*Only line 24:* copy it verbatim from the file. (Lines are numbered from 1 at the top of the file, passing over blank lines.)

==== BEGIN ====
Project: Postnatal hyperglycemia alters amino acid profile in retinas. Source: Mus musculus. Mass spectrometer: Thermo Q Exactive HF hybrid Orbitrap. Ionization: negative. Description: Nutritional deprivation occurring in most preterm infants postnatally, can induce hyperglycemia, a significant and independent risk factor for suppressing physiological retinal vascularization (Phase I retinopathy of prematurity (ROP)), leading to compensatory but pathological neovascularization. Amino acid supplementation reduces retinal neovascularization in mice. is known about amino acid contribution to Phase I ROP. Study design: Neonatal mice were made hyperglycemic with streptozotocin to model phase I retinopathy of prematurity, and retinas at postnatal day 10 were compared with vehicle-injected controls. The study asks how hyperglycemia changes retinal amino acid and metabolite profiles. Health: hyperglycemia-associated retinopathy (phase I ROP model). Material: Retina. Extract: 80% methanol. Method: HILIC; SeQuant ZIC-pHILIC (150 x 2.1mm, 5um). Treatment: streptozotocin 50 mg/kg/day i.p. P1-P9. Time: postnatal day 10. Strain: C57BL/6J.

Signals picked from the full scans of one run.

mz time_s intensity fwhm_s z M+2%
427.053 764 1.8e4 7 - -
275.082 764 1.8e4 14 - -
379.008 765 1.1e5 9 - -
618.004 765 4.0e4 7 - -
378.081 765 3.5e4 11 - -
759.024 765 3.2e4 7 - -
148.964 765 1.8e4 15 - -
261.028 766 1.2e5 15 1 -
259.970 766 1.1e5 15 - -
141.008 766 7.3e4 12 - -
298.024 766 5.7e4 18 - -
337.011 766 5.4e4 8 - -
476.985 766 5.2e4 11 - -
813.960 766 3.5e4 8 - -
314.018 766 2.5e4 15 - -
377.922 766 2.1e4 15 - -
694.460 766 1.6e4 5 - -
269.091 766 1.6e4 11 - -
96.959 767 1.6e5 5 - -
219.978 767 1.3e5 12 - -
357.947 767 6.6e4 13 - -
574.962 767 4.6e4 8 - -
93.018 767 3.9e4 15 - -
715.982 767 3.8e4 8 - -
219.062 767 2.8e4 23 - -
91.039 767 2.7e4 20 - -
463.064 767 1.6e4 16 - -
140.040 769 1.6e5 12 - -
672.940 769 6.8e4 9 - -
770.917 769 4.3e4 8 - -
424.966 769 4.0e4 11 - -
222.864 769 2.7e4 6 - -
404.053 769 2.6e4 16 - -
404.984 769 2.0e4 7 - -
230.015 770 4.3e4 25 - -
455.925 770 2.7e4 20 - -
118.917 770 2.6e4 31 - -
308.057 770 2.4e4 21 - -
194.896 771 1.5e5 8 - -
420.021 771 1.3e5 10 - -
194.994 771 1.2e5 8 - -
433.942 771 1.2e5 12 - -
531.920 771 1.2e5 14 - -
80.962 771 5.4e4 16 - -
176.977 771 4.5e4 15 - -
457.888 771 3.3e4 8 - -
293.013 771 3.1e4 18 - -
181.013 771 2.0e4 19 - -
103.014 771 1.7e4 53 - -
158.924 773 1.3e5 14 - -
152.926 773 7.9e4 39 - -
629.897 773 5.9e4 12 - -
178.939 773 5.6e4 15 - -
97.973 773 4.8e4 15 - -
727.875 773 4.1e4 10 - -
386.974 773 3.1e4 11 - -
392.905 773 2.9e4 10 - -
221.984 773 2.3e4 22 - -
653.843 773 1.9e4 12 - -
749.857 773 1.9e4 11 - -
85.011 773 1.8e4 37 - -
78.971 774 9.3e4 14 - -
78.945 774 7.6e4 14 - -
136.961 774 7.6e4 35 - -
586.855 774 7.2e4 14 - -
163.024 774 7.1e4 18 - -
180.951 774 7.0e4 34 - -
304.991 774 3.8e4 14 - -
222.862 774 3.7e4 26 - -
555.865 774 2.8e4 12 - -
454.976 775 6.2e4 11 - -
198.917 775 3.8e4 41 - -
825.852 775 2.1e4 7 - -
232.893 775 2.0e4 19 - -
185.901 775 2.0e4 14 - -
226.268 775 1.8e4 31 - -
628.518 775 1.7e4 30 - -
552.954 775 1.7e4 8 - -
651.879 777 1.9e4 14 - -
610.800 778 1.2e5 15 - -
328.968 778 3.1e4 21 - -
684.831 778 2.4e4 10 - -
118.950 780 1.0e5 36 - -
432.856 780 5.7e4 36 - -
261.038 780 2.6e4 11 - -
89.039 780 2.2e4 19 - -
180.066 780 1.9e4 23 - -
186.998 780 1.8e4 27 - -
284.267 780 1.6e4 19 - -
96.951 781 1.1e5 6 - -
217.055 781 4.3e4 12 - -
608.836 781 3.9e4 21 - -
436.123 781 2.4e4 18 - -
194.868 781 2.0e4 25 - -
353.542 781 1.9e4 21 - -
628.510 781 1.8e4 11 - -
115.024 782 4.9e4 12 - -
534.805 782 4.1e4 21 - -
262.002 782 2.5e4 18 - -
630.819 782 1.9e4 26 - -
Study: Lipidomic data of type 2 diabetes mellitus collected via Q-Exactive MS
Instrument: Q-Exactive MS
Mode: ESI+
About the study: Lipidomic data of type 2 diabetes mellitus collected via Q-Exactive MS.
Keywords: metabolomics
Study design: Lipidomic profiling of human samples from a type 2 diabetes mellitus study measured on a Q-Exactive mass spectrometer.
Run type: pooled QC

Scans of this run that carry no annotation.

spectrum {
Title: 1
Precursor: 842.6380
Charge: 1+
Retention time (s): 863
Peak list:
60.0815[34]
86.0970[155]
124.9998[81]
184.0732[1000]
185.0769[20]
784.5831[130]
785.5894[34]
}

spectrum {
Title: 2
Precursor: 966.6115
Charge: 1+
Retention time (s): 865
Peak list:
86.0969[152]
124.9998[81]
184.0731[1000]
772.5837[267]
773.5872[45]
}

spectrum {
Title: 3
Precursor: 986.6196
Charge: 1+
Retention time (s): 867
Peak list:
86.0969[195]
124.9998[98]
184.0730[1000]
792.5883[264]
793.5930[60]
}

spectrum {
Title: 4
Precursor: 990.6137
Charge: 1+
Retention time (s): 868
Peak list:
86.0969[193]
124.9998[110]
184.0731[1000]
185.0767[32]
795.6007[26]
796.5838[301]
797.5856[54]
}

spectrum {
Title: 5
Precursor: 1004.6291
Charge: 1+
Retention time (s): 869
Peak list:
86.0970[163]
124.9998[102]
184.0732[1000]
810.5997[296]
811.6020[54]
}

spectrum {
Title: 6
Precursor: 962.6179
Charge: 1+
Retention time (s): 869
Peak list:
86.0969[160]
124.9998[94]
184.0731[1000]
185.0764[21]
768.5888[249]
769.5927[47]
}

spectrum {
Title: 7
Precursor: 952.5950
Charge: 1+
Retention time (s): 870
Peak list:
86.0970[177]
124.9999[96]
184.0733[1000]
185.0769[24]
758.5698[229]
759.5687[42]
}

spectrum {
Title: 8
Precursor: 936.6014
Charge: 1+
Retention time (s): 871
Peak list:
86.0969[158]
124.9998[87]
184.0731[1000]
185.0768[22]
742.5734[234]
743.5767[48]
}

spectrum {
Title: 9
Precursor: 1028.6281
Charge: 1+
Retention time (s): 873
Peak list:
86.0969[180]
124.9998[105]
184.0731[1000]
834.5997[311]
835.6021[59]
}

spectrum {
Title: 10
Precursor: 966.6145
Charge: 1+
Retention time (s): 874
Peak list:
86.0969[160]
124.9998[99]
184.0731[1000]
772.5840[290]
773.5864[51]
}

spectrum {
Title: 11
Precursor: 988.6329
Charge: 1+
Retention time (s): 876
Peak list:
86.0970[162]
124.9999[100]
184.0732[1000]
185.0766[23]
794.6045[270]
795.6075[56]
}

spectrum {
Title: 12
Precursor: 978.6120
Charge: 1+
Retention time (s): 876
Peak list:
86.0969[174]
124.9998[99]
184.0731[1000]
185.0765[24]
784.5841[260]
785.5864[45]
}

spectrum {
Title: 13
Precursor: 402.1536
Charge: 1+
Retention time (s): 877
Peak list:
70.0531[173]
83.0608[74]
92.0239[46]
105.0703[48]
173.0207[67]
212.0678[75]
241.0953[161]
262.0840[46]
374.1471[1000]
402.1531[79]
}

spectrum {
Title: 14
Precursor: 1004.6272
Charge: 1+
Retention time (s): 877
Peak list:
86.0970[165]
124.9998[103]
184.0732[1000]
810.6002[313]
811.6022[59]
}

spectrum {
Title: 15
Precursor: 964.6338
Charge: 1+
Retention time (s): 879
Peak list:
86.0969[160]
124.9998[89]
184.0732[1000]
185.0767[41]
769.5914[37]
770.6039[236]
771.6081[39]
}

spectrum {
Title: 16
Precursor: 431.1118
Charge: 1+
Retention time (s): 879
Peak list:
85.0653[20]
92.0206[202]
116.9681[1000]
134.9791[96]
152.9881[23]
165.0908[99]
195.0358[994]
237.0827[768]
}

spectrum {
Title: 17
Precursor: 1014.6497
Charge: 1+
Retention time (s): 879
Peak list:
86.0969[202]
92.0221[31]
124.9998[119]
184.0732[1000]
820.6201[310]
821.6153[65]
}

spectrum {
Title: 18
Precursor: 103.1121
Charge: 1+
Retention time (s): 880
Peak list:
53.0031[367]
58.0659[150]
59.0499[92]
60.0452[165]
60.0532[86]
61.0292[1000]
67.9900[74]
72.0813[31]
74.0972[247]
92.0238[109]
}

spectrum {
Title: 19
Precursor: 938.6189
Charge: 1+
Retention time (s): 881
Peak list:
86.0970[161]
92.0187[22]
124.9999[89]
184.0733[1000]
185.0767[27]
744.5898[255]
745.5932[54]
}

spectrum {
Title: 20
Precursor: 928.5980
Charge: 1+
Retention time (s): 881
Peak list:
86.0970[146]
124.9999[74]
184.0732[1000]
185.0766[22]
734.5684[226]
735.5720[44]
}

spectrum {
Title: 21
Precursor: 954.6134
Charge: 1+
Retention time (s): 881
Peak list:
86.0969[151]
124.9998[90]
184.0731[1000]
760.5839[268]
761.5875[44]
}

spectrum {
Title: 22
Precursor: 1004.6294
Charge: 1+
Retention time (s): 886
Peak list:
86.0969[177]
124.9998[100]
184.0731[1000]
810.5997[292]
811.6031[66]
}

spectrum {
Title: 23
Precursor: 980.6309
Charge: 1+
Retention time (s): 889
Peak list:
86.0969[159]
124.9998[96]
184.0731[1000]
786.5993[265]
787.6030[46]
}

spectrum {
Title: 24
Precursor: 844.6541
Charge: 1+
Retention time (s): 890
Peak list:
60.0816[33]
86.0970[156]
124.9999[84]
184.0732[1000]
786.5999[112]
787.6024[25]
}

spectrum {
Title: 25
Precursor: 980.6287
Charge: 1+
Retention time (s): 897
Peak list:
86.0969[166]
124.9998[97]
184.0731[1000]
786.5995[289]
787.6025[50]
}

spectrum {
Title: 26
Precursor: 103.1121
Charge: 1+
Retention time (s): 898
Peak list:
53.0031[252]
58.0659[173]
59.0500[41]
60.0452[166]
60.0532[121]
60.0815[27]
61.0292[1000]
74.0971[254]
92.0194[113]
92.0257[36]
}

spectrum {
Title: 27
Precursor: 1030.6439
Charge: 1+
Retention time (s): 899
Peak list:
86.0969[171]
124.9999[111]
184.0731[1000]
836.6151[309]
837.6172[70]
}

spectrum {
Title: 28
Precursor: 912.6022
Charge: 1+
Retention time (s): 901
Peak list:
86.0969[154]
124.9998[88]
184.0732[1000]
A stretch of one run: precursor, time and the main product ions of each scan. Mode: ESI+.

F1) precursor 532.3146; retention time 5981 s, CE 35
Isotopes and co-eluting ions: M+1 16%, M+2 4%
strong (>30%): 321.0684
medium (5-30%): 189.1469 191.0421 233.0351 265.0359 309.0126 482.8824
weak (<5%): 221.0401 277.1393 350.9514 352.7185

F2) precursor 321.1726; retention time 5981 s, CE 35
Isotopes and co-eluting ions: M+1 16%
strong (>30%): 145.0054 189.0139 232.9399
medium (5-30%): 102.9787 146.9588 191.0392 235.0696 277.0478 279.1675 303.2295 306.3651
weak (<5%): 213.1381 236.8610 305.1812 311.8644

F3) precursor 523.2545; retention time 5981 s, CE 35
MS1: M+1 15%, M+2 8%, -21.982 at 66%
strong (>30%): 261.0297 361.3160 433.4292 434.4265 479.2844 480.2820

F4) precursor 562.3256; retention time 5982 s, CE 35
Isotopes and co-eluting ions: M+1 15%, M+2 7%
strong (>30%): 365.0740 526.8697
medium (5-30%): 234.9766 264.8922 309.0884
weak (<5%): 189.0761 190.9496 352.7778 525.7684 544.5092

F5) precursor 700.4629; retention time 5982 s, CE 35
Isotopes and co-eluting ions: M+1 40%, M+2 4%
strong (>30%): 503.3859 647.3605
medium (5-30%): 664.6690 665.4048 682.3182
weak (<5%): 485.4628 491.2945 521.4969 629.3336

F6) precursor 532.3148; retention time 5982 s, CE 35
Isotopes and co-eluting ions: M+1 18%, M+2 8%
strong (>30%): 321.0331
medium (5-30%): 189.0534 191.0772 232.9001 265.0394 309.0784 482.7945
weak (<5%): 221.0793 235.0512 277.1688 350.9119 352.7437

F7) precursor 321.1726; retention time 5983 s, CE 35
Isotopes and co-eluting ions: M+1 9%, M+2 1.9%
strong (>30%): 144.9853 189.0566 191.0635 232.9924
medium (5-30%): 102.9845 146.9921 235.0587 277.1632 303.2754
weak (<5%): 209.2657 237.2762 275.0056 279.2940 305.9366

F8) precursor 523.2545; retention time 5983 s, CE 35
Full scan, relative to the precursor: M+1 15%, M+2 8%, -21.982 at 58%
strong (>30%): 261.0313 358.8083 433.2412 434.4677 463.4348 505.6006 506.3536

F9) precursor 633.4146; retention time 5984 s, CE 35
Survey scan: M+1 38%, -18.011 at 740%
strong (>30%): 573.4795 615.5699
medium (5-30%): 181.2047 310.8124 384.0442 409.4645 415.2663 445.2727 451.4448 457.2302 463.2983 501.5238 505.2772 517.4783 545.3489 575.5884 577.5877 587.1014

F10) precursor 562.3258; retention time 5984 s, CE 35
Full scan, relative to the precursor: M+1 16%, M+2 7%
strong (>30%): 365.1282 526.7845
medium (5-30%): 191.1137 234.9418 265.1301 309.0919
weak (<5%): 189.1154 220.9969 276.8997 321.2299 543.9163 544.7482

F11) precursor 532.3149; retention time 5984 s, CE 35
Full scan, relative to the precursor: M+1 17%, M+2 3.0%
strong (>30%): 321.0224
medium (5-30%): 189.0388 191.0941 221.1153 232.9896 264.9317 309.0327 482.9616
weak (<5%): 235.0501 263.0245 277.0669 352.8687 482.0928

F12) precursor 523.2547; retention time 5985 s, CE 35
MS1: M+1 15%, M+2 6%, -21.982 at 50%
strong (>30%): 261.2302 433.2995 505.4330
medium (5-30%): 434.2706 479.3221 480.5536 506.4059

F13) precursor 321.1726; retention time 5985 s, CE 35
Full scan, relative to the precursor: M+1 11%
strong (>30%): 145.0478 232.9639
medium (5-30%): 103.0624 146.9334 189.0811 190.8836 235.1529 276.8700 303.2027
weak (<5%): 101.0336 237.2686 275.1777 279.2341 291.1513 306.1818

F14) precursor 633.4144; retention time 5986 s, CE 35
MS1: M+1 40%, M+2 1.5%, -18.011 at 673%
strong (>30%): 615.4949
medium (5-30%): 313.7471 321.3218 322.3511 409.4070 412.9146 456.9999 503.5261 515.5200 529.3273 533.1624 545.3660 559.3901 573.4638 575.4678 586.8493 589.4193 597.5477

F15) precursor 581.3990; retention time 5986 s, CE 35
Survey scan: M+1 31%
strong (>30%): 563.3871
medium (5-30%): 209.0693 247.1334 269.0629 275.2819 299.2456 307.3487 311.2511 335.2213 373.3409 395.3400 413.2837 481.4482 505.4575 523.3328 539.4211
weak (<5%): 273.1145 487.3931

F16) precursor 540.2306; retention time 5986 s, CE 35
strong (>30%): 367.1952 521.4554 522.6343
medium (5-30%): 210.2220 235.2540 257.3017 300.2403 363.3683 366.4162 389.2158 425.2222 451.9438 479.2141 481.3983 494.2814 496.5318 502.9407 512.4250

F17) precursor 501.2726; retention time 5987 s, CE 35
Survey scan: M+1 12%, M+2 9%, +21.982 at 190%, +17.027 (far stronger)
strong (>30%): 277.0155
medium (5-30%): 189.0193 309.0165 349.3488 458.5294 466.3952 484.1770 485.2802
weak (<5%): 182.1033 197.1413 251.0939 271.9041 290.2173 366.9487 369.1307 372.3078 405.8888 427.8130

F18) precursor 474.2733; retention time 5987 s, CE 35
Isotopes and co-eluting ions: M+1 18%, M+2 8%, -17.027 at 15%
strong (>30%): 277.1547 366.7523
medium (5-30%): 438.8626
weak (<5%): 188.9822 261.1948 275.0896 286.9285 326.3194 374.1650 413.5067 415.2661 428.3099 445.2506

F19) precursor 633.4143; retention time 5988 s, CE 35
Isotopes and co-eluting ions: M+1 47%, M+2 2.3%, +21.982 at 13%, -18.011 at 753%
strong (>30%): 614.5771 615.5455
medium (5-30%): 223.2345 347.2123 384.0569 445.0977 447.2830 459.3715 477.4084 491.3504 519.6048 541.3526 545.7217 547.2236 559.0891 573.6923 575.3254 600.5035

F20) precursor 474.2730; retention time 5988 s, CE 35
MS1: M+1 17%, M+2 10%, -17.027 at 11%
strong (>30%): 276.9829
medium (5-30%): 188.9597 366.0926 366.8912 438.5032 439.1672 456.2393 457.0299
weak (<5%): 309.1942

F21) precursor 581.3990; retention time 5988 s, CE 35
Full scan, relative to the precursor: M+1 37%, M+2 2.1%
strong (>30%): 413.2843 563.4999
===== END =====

357.947 767 6.6e4 13 - -